The 11th Floor

A Perpsective Overlooking Jerusalem, Israeli Life, and Talmud Torah

Sunday, October 29, 2006

"I saw a gate in Jerusalem with two signs on it: Bruchim Habaim [Welcome] and Ayn Kenisah [ Do Not Enter]." — Yehudah Amichai

“But I grew up in Poland, where it gets so cold, vodka freezes!”
“But I’m from Toronto, where it gets so cold, gas freezes! ”
“But I was raised in Minnesota, where it gets so cold, the snow falls out of your breath!”
“But there’s never any snow in Jerusalem!”
These are all the responses to “you can’t imagine how cold it is here in Jerusalem in the winter.” Second year students talk about the winter the same way Darth Vader talked about the dark side of the force. Sabras and olim alike note with the weary “just-you-wait” attitude that confidently tells you there is no form of cold like that which rushes through the Judean hills each winter.

This past week has been a very full one for all of us here on the 11th floor, including a serious shift in the climate. Blue skies that were unmarred for months are now shrouded in clouds of every variety except mammatus clouds (which often come with tornadoes).
And rain has come, along with temperatures in the 50’s and dampness. This, as most North Americans will tell you, is known as fall. There is little real winter in Jerusalem as most Canadians know it. It’s just that November is four months long.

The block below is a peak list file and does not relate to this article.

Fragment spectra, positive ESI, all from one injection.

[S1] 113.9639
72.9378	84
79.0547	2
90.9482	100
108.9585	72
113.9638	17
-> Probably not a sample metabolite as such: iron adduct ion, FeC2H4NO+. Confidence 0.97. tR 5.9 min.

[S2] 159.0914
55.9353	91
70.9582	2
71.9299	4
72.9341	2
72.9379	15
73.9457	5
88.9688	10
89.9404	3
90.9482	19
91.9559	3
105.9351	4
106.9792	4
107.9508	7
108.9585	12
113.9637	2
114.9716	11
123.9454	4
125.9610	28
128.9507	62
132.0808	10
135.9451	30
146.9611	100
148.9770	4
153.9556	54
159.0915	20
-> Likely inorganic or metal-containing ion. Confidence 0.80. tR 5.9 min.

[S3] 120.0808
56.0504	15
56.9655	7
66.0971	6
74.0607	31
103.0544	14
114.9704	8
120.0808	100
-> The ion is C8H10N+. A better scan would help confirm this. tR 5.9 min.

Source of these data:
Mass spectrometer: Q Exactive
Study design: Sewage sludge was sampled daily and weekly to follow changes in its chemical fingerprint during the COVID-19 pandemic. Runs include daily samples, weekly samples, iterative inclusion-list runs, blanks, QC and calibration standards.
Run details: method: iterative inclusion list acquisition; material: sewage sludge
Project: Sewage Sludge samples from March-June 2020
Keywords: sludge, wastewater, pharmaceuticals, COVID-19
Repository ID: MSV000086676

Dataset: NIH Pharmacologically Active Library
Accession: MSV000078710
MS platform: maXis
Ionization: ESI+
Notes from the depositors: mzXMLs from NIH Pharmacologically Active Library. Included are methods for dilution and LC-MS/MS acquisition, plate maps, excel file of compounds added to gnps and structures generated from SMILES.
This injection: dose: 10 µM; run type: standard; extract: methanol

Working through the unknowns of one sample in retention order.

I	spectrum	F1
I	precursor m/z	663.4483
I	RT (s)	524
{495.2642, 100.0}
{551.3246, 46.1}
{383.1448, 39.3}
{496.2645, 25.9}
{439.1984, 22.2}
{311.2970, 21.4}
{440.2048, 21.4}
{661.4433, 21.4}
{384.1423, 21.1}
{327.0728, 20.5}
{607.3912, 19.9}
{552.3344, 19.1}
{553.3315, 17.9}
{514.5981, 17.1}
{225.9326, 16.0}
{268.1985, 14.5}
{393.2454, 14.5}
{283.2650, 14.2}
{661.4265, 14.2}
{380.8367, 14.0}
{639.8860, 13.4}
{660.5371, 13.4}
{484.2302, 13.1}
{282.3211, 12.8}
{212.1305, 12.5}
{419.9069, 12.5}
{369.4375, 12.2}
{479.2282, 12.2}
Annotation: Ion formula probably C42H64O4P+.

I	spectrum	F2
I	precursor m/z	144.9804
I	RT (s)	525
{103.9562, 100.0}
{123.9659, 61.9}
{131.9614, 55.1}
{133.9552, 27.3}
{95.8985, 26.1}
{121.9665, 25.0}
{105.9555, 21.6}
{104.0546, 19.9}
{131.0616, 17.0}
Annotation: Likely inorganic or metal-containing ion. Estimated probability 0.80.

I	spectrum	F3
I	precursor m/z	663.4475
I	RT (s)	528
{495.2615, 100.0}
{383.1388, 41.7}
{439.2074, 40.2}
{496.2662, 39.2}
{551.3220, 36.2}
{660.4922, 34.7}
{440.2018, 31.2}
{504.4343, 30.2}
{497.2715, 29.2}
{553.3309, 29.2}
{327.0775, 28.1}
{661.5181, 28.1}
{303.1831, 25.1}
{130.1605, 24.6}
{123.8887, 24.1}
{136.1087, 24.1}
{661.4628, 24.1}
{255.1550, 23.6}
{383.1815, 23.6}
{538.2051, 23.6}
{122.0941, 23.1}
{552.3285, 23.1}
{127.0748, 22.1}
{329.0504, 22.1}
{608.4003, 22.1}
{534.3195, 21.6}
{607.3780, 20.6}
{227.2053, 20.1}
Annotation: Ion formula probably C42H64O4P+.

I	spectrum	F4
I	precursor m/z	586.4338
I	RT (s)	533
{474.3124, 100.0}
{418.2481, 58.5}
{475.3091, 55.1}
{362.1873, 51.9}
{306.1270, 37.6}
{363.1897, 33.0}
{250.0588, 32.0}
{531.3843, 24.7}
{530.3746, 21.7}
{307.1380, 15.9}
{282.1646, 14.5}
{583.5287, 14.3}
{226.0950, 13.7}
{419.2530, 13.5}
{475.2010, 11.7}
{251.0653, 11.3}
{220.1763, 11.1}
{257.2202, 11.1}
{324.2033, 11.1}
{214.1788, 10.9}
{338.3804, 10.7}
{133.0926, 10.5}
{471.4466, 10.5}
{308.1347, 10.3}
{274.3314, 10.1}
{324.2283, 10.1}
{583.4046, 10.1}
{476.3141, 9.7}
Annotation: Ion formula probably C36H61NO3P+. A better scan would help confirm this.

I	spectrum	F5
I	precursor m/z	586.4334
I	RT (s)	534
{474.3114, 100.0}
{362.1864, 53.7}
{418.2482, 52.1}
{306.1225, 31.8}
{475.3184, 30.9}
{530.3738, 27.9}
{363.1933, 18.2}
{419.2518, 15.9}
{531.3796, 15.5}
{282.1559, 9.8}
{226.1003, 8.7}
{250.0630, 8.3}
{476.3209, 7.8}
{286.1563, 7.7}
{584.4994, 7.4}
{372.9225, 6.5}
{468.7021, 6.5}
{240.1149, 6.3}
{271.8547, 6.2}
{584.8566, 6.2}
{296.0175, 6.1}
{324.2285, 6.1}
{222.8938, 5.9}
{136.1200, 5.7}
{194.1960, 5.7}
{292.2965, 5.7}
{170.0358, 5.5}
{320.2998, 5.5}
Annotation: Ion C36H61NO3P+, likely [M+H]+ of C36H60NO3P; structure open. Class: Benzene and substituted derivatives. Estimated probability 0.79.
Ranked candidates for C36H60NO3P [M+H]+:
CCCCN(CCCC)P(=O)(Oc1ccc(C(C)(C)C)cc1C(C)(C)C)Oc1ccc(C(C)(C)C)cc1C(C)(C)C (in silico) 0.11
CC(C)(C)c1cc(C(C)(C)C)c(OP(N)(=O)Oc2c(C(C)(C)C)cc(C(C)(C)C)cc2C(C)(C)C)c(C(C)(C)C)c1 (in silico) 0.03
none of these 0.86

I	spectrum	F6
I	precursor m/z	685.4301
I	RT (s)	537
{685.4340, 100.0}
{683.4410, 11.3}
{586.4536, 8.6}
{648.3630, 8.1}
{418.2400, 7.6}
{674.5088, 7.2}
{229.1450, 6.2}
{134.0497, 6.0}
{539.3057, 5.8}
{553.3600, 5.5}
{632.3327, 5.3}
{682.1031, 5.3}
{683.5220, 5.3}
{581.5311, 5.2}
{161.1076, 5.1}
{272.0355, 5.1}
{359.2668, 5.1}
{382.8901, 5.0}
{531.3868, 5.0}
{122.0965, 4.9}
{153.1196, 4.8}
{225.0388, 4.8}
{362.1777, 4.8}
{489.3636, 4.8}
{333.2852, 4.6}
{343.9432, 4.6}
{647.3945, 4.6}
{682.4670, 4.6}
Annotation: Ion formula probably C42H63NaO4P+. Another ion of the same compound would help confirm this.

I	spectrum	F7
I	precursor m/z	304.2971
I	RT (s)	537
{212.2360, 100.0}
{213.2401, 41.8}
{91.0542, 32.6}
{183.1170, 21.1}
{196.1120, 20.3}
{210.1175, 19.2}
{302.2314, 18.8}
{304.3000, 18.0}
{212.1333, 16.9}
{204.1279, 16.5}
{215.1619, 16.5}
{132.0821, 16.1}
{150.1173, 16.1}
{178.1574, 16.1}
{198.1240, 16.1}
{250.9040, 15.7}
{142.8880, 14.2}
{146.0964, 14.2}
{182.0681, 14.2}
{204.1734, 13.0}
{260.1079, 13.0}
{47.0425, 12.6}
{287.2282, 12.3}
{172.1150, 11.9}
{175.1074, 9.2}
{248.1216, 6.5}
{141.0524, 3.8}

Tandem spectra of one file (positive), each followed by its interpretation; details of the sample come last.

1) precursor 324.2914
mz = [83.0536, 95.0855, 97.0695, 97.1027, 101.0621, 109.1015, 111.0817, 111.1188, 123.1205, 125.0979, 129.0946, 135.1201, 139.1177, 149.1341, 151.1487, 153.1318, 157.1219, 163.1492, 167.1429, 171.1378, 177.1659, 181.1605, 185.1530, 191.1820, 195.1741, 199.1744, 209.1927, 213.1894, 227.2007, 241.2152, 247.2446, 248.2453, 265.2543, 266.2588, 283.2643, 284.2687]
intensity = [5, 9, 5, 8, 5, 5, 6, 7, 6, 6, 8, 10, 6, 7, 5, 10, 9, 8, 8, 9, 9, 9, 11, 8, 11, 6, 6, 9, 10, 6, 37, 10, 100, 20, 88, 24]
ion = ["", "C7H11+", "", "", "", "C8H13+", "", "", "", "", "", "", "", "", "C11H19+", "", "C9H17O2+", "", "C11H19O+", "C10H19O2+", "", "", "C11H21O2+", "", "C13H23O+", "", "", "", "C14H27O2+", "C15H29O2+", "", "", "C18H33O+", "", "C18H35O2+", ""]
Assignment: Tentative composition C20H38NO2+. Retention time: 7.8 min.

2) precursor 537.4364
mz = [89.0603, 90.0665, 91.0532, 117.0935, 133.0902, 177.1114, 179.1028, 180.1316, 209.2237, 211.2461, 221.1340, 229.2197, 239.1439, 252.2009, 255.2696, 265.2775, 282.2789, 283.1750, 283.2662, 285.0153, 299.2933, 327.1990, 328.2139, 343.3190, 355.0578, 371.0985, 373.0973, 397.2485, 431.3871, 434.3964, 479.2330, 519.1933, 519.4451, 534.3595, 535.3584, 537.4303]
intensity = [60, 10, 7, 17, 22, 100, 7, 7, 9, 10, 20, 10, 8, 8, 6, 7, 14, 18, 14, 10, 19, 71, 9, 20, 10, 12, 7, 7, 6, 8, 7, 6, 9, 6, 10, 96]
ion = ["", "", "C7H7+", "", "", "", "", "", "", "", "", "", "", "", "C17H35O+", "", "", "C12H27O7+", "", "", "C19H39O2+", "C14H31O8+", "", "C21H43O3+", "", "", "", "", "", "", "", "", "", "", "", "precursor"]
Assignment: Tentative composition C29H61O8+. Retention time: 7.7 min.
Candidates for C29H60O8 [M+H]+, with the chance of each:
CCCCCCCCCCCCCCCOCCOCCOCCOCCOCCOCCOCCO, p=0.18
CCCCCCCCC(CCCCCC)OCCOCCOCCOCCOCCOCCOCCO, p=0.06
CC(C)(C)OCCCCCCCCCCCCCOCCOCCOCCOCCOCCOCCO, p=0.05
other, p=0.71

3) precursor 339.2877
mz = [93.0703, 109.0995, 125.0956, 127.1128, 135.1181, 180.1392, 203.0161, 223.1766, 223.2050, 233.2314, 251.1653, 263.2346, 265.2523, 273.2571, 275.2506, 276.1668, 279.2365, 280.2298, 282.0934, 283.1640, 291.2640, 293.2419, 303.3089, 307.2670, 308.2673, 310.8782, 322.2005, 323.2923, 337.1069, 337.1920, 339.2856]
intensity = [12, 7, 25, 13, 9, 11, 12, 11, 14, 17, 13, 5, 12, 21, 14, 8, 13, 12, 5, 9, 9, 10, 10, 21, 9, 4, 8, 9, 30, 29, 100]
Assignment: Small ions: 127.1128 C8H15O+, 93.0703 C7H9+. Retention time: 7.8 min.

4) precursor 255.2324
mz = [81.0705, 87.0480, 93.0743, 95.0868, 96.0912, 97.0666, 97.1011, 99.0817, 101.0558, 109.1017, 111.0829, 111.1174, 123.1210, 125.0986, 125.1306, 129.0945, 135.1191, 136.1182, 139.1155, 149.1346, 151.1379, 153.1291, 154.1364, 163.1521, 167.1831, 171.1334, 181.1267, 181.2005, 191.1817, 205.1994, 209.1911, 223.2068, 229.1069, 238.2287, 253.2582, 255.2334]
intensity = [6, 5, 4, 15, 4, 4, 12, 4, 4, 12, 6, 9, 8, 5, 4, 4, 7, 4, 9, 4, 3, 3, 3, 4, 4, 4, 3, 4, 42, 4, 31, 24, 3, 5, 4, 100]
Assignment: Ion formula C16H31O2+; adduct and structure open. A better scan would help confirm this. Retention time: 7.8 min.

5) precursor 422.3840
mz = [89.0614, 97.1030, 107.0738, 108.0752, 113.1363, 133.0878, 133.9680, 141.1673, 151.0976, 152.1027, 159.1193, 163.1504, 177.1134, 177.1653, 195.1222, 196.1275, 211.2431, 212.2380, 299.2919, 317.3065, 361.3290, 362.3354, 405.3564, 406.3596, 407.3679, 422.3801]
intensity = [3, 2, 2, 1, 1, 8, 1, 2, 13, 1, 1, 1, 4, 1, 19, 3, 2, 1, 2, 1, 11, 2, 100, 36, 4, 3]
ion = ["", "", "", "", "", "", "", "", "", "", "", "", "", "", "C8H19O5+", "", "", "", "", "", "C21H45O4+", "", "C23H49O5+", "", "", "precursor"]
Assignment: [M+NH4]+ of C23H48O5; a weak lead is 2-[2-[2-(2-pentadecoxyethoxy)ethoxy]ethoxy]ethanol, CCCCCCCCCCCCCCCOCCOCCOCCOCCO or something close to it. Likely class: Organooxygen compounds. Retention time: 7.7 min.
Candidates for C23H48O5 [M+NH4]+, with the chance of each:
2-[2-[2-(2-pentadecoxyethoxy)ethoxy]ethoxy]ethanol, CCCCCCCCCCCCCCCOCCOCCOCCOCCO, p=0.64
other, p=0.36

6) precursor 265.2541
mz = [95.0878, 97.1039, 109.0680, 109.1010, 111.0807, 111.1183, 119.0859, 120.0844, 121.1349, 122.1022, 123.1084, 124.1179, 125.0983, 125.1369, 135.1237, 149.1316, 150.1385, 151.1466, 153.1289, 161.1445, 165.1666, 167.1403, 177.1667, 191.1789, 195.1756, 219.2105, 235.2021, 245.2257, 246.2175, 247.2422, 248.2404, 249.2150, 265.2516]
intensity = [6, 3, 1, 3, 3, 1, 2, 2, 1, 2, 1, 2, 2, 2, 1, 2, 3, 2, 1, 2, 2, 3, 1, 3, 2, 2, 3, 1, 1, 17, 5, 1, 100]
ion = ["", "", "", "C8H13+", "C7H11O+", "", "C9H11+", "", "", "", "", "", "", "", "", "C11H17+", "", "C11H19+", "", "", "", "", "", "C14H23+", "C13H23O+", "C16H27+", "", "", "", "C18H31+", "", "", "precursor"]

Of course this was not just a long week because of the climate. We lost Thursday’s precious social evening (and shopping/Shabbat prep) hours because we all went on the “Masa Goes North” extravaganza. Thousands of young adults studying in Israel this year are getting funding from the Masa foundation. This past week found 2000 of them on a train to Acre (or Akko). The train was filled with people dressed up as characters such as Einstein and Herzel, as well as a drumming group and a small klezmir band. The actor playing Herzel wore a top hat and tails (a long tuxedo), and he led a rousing game of “Herzel says.”
“Herzel Says Hands Up!
Herzel Says Hands Down!
Herzel Says Lift Your Bag.
Okay, Sit Down. ACH!!! YOU ARE OUT!!! HERZEL DID NOT SAY!!!!”

My friend MK speaks German, and he spent a bit of time learning about relativity from the actor who played Eienstein- all in German! The train was decorated with flags (as in the bad photo), filled with 2000 students in their late teens and 20’s meeting and renewing friendships, and sharing three bathrooms. The train was a very scenic ride, weaving through Jerusalem suburbs, Tel Aviv, Haifa, and other towns along the way.

After the lovely train ride, it was a lot of hurry up and wait, mixed with mismanagement. Busses carried us distances we could have walked. Signs pointed to bathrooms with no toilet seats- or no soap. The participants all paraded through he streets of Akko; too bad the residents of the city were not warned, and found themselves unable to get about their business without warning.